To begin my project I drew a mind map in order to lay out all my ideas and plans to paint a clearer picture in my head of what I wanted to achieve in the next couple of months. I then started doing a lot of research, looking at different types of photographer whilst keeping an open mind about my project and how I might develop it. As well as looking at portrait photographers I also looked at other types of photography to give me some ideas for future shoots.
In the early stages of my project I looked at David Bailey’s work, namely the shoot he did with Twiggy. I really liked her quirky look, especially her eye makeup, because I thought it made the picture; I also liked how he got her to pose in an over exaggerated manner as her personality really shines through in photographs. Influenced by these photographs I went on to replicate the pictures using my model Michaela; I did this by doing the eye makeup in a similar way, tying her hair back to give the illusion of short hair like Twiggy, made her wear a similar jumper and I asked her to pose in an exaggerated manner to create a similar ‘playfulness’ in the photographs that is in the one by David Bailey.
For my second shoot I decided to take my photographs at home instead of in the studio; this was because I wanted to experiment with different lighting around my house. I found an online article called ‘The Awesome Light Hiding in Your Home’ which gave me knowledge on natural lighting and how to use all the different types in my portraiture photographs. Firstly I took photographs outside, which happened to be on a grey day and, because of this, the clouds diffused the natural light and thereby tended to provide shadow-less lighting on my model. I then proceeded to take my second set of photographs of my model facing in front of a window, but, because of it being a dull day, not a lot of natural light was seeping through. However, I think that as a result of this, the outcome of the photographs ended up being more successful than if it had a been a bright sunny day because my images came out soft looking, whereas if it had been a sunny day my photographs could have been over exposed. I then went on to take photographs where there was a window behind my model; even though these photographs came out too over exposed in the background, and underexposed on my model, it gave me the opportunity to experiment with what might happed and try it out for myself. After this I took some photographs in what I think was my most successful spot, a place in my house where there are windows both sides of a room in which I put my subject. This showed me that this spot could be used again for future shoots if I wanted to, although I ended up deciding against this idea, not so much that the light there gave me problems but more that the location wasn’t particularly interesting.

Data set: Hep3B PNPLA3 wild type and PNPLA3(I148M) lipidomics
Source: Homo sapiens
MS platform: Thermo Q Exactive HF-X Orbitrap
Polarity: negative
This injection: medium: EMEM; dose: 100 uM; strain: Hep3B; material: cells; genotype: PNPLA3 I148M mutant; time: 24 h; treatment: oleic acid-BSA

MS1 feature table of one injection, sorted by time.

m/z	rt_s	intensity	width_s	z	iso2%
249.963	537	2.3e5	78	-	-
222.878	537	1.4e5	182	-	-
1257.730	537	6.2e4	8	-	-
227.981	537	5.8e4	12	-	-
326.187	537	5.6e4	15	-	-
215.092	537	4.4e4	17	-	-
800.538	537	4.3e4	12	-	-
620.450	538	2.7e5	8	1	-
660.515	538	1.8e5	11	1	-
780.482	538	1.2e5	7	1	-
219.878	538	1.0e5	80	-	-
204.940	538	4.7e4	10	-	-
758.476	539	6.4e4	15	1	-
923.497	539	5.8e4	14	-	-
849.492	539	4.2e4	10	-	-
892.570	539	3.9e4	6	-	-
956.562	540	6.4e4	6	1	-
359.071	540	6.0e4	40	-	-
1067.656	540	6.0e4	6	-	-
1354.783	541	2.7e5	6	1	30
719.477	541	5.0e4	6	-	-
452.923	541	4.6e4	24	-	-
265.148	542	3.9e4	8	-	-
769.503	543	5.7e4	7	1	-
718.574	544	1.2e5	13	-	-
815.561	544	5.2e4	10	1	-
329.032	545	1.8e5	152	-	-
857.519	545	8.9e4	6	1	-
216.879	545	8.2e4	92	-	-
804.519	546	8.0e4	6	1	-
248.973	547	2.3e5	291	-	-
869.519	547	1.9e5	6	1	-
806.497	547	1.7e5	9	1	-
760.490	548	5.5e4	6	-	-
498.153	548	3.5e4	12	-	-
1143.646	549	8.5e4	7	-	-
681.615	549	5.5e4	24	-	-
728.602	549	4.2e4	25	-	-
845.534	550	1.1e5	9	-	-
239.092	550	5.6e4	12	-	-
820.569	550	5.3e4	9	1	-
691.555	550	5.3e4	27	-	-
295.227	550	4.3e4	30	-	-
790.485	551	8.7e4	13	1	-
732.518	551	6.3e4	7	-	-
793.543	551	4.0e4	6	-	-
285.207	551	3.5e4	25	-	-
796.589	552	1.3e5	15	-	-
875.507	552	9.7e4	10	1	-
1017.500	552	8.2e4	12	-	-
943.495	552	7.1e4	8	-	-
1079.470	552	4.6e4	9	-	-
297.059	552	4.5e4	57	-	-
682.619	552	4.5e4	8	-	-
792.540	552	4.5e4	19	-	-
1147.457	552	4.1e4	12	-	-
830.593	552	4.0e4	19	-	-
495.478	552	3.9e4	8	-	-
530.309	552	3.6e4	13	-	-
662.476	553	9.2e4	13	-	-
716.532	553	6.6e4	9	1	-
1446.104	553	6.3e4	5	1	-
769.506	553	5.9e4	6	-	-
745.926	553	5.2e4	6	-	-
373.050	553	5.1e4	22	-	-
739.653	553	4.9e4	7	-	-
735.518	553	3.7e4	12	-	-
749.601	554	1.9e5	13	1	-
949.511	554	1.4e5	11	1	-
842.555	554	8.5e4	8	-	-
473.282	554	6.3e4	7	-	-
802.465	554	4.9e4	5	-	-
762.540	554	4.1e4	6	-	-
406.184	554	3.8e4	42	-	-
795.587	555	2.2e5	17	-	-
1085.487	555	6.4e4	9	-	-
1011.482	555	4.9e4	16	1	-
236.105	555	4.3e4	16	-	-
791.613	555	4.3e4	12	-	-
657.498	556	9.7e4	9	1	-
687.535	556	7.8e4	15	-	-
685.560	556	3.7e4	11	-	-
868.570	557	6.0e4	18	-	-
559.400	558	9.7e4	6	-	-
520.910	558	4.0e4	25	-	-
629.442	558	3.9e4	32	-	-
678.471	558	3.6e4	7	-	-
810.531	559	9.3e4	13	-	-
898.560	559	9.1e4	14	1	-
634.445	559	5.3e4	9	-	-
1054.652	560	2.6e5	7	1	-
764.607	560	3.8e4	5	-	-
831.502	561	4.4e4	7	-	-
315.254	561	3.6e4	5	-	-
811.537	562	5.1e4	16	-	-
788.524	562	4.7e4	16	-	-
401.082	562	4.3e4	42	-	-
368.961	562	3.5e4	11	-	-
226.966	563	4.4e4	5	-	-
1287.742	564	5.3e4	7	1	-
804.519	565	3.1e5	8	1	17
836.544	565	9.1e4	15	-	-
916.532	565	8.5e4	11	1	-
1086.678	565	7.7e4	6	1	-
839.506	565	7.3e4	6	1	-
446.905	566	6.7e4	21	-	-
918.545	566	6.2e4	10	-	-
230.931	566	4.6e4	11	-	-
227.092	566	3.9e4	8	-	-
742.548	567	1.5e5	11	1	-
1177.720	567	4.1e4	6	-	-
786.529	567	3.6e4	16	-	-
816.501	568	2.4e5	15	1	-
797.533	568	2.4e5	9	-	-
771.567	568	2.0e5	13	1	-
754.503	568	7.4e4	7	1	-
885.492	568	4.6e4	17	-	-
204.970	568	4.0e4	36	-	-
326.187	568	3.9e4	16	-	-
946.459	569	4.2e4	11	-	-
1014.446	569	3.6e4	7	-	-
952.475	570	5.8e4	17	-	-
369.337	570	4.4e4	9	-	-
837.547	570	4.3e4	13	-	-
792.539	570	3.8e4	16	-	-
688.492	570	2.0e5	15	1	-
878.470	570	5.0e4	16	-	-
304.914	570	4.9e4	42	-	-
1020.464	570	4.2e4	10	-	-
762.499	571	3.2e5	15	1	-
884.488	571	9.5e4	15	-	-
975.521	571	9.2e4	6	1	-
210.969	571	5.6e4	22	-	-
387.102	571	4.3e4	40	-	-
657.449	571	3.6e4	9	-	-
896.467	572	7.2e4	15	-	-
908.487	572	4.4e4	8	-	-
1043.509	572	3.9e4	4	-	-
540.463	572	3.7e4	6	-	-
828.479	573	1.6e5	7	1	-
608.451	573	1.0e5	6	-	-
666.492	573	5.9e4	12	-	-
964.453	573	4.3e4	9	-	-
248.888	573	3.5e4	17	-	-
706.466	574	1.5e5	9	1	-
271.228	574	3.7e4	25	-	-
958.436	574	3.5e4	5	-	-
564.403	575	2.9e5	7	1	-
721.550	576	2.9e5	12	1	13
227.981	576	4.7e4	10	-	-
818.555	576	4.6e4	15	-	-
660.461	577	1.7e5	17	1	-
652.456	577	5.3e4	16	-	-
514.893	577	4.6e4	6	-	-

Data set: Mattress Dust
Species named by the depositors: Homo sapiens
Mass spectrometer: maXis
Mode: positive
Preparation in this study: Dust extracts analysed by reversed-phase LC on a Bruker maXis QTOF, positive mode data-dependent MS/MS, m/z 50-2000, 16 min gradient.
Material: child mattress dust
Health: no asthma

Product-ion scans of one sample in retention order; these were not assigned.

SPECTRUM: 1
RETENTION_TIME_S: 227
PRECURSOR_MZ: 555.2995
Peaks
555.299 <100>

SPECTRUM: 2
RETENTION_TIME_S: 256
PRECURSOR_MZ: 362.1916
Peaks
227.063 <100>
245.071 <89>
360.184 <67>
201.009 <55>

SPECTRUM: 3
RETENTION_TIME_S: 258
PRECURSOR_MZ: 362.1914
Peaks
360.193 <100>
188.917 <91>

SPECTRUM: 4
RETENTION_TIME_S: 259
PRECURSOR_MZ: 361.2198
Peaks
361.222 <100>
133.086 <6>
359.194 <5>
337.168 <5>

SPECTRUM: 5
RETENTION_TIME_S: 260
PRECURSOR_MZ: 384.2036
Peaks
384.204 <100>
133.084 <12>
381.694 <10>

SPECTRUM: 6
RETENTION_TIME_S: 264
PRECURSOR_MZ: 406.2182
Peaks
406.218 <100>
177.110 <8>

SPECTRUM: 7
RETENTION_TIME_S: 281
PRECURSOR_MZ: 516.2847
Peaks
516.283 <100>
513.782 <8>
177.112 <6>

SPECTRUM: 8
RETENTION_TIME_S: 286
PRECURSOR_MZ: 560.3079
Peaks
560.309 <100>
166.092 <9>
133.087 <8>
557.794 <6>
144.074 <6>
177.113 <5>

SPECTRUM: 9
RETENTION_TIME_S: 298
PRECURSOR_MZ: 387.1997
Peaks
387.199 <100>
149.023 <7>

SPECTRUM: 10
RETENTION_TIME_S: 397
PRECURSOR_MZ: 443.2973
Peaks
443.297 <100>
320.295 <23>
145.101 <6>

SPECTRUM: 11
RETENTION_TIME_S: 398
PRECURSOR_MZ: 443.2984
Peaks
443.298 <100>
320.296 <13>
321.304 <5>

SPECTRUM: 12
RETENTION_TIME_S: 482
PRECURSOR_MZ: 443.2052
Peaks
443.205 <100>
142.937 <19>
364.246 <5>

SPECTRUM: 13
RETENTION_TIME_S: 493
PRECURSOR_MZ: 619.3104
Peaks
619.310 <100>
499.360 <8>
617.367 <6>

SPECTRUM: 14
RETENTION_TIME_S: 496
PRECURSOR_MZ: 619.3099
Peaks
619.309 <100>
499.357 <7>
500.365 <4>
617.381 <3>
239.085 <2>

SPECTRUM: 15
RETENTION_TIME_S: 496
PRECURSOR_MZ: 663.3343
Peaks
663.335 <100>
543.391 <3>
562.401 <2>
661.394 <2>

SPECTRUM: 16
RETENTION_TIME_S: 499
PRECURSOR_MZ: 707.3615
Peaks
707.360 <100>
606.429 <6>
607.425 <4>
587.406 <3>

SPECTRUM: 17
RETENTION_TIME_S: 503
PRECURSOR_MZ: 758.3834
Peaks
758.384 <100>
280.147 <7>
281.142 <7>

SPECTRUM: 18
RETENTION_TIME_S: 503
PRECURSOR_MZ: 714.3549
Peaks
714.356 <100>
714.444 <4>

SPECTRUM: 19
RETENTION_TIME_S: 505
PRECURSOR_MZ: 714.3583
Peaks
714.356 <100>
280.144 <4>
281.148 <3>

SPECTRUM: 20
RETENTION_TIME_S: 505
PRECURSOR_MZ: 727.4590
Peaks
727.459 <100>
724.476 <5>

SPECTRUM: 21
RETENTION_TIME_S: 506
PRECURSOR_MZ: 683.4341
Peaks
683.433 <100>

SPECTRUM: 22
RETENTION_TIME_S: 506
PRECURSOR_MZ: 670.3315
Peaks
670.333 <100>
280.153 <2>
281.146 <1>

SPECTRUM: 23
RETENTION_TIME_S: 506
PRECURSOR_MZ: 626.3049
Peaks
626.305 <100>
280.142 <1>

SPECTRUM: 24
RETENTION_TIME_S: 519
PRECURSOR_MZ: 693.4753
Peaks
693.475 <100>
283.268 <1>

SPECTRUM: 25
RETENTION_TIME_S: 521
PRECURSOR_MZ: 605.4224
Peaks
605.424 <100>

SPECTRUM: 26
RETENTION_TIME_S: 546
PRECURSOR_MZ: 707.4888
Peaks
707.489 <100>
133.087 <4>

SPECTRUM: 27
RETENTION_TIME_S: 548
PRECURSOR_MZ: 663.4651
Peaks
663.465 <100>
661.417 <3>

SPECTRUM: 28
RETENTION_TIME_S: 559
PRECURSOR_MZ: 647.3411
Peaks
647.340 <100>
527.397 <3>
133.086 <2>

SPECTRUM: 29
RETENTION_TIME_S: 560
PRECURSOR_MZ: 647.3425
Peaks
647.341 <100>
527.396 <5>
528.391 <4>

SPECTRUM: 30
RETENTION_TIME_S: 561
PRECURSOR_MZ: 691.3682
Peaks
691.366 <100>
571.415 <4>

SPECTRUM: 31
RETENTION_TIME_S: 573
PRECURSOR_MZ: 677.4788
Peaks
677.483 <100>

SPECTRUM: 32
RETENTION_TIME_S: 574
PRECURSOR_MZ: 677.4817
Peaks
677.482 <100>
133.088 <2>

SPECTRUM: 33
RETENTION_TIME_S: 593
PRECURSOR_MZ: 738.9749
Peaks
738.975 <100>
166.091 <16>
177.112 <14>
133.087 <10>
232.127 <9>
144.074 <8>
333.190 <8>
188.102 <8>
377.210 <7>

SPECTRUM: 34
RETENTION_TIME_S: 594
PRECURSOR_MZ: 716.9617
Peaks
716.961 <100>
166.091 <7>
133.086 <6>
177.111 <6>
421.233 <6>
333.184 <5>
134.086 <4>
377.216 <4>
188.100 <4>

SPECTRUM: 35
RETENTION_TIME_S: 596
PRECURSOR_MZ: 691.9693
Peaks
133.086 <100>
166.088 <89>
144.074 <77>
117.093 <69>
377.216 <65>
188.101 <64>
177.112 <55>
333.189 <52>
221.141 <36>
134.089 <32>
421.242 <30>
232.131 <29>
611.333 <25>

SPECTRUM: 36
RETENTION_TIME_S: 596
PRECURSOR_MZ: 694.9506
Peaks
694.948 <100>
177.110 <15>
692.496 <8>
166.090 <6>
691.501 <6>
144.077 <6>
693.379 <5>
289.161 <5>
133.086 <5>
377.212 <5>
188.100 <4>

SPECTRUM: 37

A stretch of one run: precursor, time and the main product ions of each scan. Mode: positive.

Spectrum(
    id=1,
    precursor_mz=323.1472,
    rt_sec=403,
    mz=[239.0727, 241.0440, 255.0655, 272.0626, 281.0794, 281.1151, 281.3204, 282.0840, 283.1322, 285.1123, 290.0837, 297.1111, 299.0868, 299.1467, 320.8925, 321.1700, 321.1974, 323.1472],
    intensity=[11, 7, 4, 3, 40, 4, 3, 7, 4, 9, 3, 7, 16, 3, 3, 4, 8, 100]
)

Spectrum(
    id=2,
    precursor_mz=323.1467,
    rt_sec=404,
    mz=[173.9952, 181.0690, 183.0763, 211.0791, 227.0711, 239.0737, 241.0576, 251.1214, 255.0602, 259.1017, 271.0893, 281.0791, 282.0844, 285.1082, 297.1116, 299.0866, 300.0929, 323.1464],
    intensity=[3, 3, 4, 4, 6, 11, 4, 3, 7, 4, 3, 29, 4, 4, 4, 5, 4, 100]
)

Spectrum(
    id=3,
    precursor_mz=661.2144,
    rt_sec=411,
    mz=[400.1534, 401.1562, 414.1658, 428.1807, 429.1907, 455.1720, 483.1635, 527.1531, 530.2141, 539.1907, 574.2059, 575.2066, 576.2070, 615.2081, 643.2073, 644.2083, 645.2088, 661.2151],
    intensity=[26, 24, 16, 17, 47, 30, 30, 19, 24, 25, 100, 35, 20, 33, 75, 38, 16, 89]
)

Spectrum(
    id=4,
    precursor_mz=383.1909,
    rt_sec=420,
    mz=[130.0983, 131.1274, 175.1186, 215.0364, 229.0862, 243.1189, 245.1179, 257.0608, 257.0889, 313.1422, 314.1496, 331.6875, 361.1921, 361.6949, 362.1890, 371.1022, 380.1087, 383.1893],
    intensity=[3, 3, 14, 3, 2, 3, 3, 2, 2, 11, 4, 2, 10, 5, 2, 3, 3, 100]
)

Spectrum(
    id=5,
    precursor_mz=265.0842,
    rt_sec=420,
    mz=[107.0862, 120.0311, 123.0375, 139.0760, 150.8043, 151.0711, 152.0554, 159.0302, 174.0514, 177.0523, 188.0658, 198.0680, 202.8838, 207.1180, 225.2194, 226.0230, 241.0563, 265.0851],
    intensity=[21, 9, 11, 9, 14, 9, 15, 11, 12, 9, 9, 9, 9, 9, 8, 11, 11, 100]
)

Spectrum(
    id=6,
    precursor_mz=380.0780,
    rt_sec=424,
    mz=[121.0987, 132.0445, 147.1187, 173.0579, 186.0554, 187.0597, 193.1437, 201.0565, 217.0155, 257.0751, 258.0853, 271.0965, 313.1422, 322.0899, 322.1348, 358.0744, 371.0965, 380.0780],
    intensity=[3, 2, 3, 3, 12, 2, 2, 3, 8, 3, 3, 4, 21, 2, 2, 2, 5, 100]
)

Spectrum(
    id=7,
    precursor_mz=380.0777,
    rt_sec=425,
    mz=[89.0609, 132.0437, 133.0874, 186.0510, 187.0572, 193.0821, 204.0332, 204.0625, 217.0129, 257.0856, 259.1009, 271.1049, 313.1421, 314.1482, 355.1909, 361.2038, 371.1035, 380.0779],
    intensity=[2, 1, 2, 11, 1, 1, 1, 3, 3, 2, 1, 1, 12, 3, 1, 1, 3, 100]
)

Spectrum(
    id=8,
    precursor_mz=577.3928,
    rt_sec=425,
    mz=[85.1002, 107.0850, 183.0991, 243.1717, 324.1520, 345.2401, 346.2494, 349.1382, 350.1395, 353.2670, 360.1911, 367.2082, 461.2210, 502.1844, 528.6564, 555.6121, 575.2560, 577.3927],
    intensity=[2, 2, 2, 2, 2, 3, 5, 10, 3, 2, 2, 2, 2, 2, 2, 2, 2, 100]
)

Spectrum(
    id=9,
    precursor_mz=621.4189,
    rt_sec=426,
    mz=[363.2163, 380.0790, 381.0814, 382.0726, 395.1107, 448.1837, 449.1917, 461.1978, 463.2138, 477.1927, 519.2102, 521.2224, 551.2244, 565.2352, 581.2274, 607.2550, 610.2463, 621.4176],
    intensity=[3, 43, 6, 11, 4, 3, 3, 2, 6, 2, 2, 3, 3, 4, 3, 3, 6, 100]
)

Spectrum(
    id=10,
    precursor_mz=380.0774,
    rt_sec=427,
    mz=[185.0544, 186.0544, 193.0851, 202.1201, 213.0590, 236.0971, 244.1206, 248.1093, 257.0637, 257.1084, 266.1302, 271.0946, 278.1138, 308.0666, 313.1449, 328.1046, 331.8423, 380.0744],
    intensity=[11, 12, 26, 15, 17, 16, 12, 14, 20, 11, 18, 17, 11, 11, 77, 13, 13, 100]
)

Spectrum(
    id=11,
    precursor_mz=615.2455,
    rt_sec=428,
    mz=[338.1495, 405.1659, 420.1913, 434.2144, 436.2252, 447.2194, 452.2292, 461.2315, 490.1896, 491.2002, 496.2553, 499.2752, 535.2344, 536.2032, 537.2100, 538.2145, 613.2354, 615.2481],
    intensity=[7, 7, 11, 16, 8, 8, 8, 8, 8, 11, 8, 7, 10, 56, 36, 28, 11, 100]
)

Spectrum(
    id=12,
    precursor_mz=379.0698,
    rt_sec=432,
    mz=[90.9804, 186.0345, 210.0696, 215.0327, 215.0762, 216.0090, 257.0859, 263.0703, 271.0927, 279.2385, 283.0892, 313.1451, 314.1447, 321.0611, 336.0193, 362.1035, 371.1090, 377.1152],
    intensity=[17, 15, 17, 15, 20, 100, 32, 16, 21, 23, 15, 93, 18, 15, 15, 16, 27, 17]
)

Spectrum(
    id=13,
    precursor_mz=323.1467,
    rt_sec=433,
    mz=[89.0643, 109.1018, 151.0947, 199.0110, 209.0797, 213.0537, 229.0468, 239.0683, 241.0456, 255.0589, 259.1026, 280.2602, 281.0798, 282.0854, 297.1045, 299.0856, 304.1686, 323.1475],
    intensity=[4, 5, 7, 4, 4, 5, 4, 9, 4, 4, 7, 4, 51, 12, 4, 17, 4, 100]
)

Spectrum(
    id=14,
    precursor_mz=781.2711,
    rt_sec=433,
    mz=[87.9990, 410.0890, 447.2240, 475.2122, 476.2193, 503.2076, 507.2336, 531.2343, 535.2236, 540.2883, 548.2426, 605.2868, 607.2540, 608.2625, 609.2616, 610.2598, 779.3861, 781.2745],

After this shoot I then chose to switch back to using the studio because I preferred the control I had over the lights in comparison to using natural light in my house. The fact that the studio background is plain also gave me the opportunity to add shadows that I could control, instead of the distracting elements that were inevitably going to be in the background of my home.
I decided to look at two more photographers; Horst P Horst and Paolo Roversi. I liked Horst P Horst’s portraiture work that was taken in a studio and used shadow in the background. In a particular photograph I liked the focal point being on the shadow and how elegant it looked and this influenced me to producing a shoot similar in style to this, but instead of the focal point being the shadow of the woman’s hat I chose for my model to have an umbrella. This way I not only produced my own interpretation of the photograph but I also found that the shadow of the umbrella was more powerful and eye-catching within the photographs.
I also looked at Paolo Roversi’s work with shadow projections which I liked very much because I love the effect it gave to the photographs. I went on to try this method out with my model Amy placed in front of a city background, provided by an over-head projector. This shoot was primarily experimental but it was to also show the collision between an individual and the city. I found out from this shoot that the most successful photographs were those where my model was faced to the side revealing her facial features clearly against the shadow.
From here my project then developed into the main theme within my project, that was portraying an individual feeling the hostilities of a city environment; this then led to me eventually exploring the opposite to this as well.